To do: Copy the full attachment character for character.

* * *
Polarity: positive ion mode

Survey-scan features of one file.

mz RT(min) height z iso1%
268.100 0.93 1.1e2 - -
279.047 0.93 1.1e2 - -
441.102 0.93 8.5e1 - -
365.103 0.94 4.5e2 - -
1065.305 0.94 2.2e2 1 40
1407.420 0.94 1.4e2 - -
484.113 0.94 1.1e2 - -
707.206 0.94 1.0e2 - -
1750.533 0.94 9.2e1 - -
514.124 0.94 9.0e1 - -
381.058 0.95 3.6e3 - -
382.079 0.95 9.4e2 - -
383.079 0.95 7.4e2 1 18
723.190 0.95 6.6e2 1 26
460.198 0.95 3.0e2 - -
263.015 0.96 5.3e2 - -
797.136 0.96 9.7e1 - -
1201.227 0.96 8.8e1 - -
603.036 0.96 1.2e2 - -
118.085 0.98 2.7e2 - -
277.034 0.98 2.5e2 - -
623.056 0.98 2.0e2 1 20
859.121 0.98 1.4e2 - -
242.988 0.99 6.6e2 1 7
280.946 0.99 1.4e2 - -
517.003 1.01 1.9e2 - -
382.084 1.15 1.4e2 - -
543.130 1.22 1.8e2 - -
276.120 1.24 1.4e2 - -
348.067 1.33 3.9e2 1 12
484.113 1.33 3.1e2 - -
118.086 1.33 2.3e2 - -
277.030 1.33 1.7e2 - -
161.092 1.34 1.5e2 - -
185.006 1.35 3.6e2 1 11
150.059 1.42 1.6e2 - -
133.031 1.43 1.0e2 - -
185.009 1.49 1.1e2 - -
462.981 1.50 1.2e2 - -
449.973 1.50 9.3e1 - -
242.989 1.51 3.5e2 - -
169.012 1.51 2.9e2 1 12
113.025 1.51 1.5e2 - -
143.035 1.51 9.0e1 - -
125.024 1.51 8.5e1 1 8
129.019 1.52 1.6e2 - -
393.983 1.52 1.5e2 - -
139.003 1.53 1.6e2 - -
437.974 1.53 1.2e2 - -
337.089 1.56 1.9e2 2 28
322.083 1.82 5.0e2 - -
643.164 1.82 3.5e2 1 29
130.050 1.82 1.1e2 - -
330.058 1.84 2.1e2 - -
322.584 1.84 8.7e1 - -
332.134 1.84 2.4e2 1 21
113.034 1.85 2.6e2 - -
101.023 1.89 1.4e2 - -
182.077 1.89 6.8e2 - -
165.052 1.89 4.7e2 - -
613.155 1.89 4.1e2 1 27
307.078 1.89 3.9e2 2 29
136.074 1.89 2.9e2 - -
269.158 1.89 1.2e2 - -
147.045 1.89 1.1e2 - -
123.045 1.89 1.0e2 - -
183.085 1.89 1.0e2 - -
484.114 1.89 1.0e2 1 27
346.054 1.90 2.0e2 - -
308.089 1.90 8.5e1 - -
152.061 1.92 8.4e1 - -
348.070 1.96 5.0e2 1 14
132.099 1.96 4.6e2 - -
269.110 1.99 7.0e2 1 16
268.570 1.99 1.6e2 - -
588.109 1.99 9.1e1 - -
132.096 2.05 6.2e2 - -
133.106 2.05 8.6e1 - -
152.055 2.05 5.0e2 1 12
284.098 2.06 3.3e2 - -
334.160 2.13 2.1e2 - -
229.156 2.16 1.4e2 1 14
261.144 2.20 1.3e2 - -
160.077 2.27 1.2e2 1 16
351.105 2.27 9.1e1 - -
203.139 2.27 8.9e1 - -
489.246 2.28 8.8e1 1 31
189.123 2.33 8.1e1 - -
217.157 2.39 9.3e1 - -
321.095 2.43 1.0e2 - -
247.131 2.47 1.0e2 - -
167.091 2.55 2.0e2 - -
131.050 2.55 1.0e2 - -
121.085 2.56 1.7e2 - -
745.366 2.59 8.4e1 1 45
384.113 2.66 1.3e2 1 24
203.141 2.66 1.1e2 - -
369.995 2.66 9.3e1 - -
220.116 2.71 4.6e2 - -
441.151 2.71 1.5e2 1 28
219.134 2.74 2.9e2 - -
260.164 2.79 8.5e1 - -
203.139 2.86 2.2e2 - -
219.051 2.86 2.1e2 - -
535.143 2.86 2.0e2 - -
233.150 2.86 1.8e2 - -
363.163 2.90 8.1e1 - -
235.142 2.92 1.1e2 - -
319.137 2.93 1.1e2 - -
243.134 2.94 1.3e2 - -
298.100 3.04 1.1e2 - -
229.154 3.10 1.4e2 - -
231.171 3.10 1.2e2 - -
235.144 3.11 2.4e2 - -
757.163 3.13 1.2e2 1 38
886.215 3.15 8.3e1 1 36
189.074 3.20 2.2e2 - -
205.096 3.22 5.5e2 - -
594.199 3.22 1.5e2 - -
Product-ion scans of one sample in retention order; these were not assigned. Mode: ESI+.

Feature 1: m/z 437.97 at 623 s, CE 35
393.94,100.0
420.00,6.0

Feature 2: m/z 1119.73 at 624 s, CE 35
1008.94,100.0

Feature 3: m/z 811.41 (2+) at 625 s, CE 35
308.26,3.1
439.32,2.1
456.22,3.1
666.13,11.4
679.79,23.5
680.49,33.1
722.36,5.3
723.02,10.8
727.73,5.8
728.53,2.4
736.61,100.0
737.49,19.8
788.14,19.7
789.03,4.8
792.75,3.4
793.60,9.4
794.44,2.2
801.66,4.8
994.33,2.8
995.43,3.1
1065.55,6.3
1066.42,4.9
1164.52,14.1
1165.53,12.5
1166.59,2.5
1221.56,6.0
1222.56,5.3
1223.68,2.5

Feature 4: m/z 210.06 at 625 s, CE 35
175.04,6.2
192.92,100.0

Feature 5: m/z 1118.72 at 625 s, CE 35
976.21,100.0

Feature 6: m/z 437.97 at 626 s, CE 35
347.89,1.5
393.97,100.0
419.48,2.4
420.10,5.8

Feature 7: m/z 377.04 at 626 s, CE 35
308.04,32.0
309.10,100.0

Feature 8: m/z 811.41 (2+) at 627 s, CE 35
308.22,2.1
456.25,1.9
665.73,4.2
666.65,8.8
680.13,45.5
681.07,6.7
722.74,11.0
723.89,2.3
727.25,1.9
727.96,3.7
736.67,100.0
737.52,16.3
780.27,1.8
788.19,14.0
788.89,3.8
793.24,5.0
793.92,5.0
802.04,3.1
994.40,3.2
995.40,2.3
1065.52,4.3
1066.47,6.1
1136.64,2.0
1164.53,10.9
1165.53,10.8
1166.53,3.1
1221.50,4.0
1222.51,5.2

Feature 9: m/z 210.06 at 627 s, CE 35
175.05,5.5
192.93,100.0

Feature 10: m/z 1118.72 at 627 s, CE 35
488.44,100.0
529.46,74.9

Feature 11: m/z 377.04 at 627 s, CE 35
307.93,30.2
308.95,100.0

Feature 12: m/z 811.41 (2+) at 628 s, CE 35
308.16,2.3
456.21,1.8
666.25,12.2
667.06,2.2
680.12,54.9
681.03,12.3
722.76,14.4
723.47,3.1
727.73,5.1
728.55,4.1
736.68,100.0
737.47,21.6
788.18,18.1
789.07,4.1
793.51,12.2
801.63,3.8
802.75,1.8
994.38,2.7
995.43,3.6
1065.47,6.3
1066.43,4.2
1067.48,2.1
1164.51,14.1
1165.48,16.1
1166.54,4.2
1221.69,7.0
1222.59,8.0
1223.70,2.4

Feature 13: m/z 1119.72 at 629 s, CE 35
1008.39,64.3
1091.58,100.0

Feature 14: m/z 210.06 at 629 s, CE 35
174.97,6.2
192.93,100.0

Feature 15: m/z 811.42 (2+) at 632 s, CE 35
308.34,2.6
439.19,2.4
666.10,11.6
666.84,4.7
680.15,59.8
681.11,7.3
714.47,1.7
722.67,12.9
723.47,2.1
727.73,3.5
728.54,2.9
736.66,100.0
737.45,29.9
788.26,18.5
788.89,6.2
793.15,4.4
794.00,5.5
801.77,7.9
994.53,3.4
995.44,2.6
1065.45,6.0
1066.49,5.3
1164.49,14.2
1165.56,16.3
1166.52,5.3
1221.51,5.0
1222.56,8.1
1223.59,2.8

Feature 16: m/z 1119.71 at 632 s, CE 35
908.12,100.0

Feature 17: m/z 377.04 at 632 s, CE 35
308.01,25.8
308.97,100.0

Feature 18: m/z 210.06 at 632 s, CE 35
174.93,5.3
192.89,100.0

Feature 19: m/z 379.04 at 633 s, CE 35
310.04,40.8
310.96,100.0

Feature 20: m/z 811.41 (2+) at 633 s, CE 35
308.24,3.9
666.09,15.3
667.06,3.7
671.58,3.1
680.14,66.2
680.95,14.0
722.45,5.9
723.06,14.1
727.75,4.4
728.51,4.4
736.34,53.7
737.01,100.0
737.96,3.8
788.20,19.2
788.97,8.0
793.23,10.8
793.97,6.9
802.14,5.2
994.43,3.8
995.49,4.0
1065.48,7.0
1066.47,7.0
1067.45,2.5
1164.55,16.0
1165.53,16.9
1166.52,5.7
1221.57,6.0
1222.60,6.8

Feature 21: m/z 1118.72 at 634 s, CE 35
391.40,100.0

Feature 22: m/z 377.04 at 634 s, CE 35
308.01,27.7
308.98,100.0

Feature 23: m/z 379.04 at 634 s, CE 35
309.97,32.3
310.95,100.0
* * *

Polarity: positive ion mode

Survey-scan features of one file.

mz RT(min) height z iso1%
268.100 0.93 1.1e2 - -
279.047 0.93 1.1e2 - -
441.102 0.93 8.5e1 - -
365.103 0.94 4.5e2 - -
1065.305 0.94 2.2e2 1 40
1407.420 0.94 1.4e2 - -
484.113 0.94 1.1e2 - -
707.206 0.94 1.0e2 - -
1750.533 0.94 9.2e1 - -
514.124 0.94 9.0e1 - -
381.058 0.95 3.6e3 - -
382.079 0.95 9.4e2 - -
383.079 0.95 7.4e2 1 18
723.190 0.95 6.6e2 1 26
460.198 0.95 3.0e2 - -
263.015 0.96 5.3e2 - -
797.136 0.96 9.7e1 - -
1201.227 0.96 8.8e1 - -
603.036 0.96 1.2e2 - -
118.085 0.98 2.7e2 - -
277.034 0.98 2.5e2 - -
623.056 0.98 2.0e2 1 20
859.121 0.98 1.4e2 - -
242.988 0.99 6.6e2 1 7
280.946 0.99 1.4e2 - -
517.003 1.01 1.9e2 - -
382.084 1.15 1.4e2 - -
543.130 1.22 1.8e2 - -
276.120 1.24 1.4e2 - -
348.067 1.33 3.9e2 1 12
484.113 1.33 3.1e2 - -
118.086 1.33 2.3e2 - -
277.030 1.33 1.7e2 - -
161.092 1.34 1.5e2 - -
185.006 1.35 3.6e2 1 11
150.059 1.42 1.6e2 - -
133.031 1.43 1.0e2 - -
185.009 1.49 1.1e2 - -
462.981 1.50 1.2e2 - -
449.973 1.50 9.3e1 - -
242.989 1.51 3.5e2 - -
169.012 1.51 2.9e2 1 12
113.025 1.51 1.5e2 - -
143.035 1.51 9.0e1 - -
125.024 1.51 8.5e1 1 8
129.019 1.52 1.6e2 - -
393.983 1.52 1.5e2 - -
139.003 1.53 1.6e2 - -
437.974 1.53 1.2e2 - -
337.089 1.56 1.9e2 2 28
322.083 1.82 5.0e2 - -
643.164 1.82 3.5e2 1 29
130.050 1.82 1.1e2 - -
330.058 1.84 2.1e2 - -
322.584 1.84 8.7e1 - -
332.134 1.84 2.4e2 1 21
113.034 1.85 2.6e2 - -
101.023 1.89 1.4e2 - -
182.077 1.89 6.8e2 - -
165.052 1.89 4.7e2 - -
613.155 1.89 4.1e2 1 27
307.078 1.89 3.9e2 2 29
136.074 1.89 2.9e2 - -
269.158 1.89 1.2e2 - -
147.045 1.89 1.1e2 - -
123.045 1.89 1.0e2 - -
183.085 1.89 1.0e2 - -
484.114 1.89 1.0e2 1 27
346.054 1.90 2.0e2 - -
308.089 1.90 8.5e1 - -
152.061 1.92 8.4e1 - -
348.070 1.96 5.0e2 1 14
132.099 1.96 4.6e2 - -
269.110 1.99 7.0e2 1 16
268.570 1.99 1.6e2 - -
588.109 1.99 9.1e1 - -
132.096 2.05 6.2e2 - -
133.106 2.05 8.6e1 - -
152.055 2.05 5.0e2 1 12
284.098 2.06 3.3e2 - -
334.160 2.13 2.1e2 - -
229.156 2.16 1.4e2 1 14
261.144 2.20 1.3e2 - -
160.077 2.27 1.2e2 1 16
351.105 2.27 9.1e1 - -
203.139 2.27 8.9e1 - -
489.246 2.28 8.8e1 1 31
189.123 2.33 8.1e1 - -
217.157 2.39 9.3e1 - -
321.095 2.43 1.0e2 - -
247.131 2.47 1.0e2 - -
167.091 2.55 2.0e2 - -
131.050 2.55 1.0e2 - -
121.085 2.56 1.7e2 - -
745.366 2.59 8.4e1 1 45
384.113 2.66 1.3e2 1 24
203.141 2.66 1.1e2 - -
369.995 2.66 9.3e1 - -
220.116 2.71 4.6e2 - -
441.151 2.71 1.5e2 1 28
219.134 2.74 2.9e2 - -
260.164 2.79 8.5e1 - -
203.139 2.86 2.2e2 - -
219.051 2.86 2.1e2 - -
535.143 2.86 2.0e2 - -
233.150 2.86 1.8e2 - -
363.163 2.90 8.1e1 - -
235.142 2.92 1.1e2 - -
319.137 2.93 1.1e2 - -
243.134 2.94 1.3e2 - -
298.100 3.04 1.1e2 - -
229.154 3.10 1.4e2 - -
231.171 3.10 1.2e2 - -
235.144 3.11 2.4e2 - -
757.163 3.13 1.2e2 1 38
886.215 3.15 8.3e1 1 36
189.074 3.20 2.2e2 - -
205.096 3.22 5.5e2 - -
594.199 3.22 1.5e2 - -
Product-ion scans of one sample in retention order; these were not assigned. Mode: ESI+.

Feature 1: m/z 437.97 at 623 s, CE 35
393.94,100.0
420.00,6.0

Feature 2: m/z 1119.73 at 624 s, CE 35
1008.94,100.0

Feature 3: m/z 811.41 (2+) at 625 s, CE 35
308.26,3.1
439.32,2.1
456.22,3.1
666.13,11.4
679.79,23.5
680.49,33.1
722.36,5.3
723.02,10.8
727.73,5.8
728.53,2.4
736.61,100.0
737.49,19.8
788.14,19.7
789.03,4.8
792.75,3.4
793.60,9.4
794.44,2.2
801.66,4.8
994.33,2.8
995.43,3.1
1065.55,6.3
1066.42,4.9
1164.52,14.1
1165.53,12.5
1166.59,2.5
1221.56,6.0
1222.56,5.3
1223.68,2.5

Feature 4: m/z 210.06 at 625 s, CE 35
175.04,6.2
192.92,100.0

Feature 5: m/z 1118.72 at 625 s, CE 35
976.21,100.0

Feature 6: m/z 437.97 at 626 s, CE 35
347.89,1.5
393.97,100.0
419.48,2.4
420.10,5.8

Feature 7: m/z 377.04 at 626 s, CE 35
308.04,32.0
309.10,100.0

Feature 8: m/z 811.41 (2+) at 627 s, CE 35
308.22,2.1
456.25,1.9
665.73,4.2
666.65,8.8
680.13,45.5
681.07,6.7
722.74,11.0
723.89,2.3
727.25,1.9
727.96,3.7
736.67,100.0
737.52,16.3
780.27,1.8
788.19,14.0
788.89,3.8
793.24,5.0
793.92,5.0
802.04,3.1
994.40,3.2
995.40,2.3
1065.52,4.3
1066.47,6.1
1136.64,2.0
1164.53,10.9
1165.53,10.8
1166.53,3.1
1221.50,4.0
1222.51,5.2

Feature 9: m/z 210.06 at 627 s, CE 35
175.05,5.5
192.93,100.0

Feature 10: m/z 1118.72 at 627 s, CE 35
488.44,100.0
529.46,74.9

Feature 11: m/z 377.04 at 627 s, CE 35
307.93,30.2
308.95,100.0

Feature 12: m/z 811.41 (2+) at 628 s, CE 35
308.16,2.3
456.21,1.8
666.25,12.2
667.06,2.2
680.12,54.9
681.03,12.3
722.76,14.4
723.47,3.1
727.73,5.1
728.55,4.1
736.68,100.0
737.47,21.6
788.18,18.1
789.07,4.1
793.51,12.2
801.63,3.8
802.75,1.8
994.38,2.7
995.43,3.6
1065.47,6.3
1066.43,4.2
1067.48,2.1
1164.51,14.1
1165.48,16.1
1166.54,4.2
1221.69,7.0
1222.59,8.0
1223.70,2.4

Feature 13: m/z 1119.72 at 629 s, CE 35
1008.39,64.3
1091.58,100.0

Feature 14: m/z 210.06 at 629 s, CE 35
174.97,6.2
192.93,100.0

Feature 15: m/z 811.42 (2+) at 632 s, CE 35
308.34,2.6
439.19,2.4
666.10,11.6
666.84,4.7
680.15,59.8
681.11,7.3
714.47,1.7
722.67,12.9
723.47,2.1
727.73,3.5
728.54,2.9
736.66,100.0
737.45,29.9
788.26,18.5
788.89,6.2
793.15,4.4
794.00,5.5
801.77,7.9
994.53,3.4
995.44,2.6
1065.45,6.0
1066.49,5.3
1164.49,14.2
1165.56,16.3
1166.52,5.3
1221.51,5.0
1222.56,8.1
1223.59,2.8

Feature 16: m/z 1119.71 at 632 s, CE 35
908.12,100.0

Feature 17: m/z 377.04 at 632 s, CE 35
308.01,25.8
308.97,100.0

Feature 18: m/z 210.06 at 632 s, CE 35
174.93,5.3
192.89,100.0

Feature 19: m/z 379.04 at 633 s, CE 35
310.04,40.8
310.96,100.0

Feature 20: m/z 811.41 (2+) at 633 s, CE 35
308.24,3.9
666.09,15.3
667.06,3.7
671.58,3.1
680.14,66.2
680.95,14.0
722.45,5.9
723.06,14.1
727.75,4.4
728.51,4.4
736.34,53.7
737.01,100.0
737.96,3.8
788.20,19.2
788.97,8.0
793.23,10.8
793.97,6.9
802.14,5.2
994.43,3.8
995.49,4.0
1065.48,7.0
1066.47,7.0
1067.45,2.5
1164.55,16.0
1165.53,16.9
1166.52,5.7
1221.57,6.0
1222.60,6.8

Feature 21: m/z 1118.72 at 634 s, CE 35
391.40,100.0

Feature 22: m/z 377.04 at 634 s, CE 35
308.01,27.7
308.98,100.0

Feature 23: m/z 379.04 at 634 s, CE 35
309.97,32.3
310.95,100.0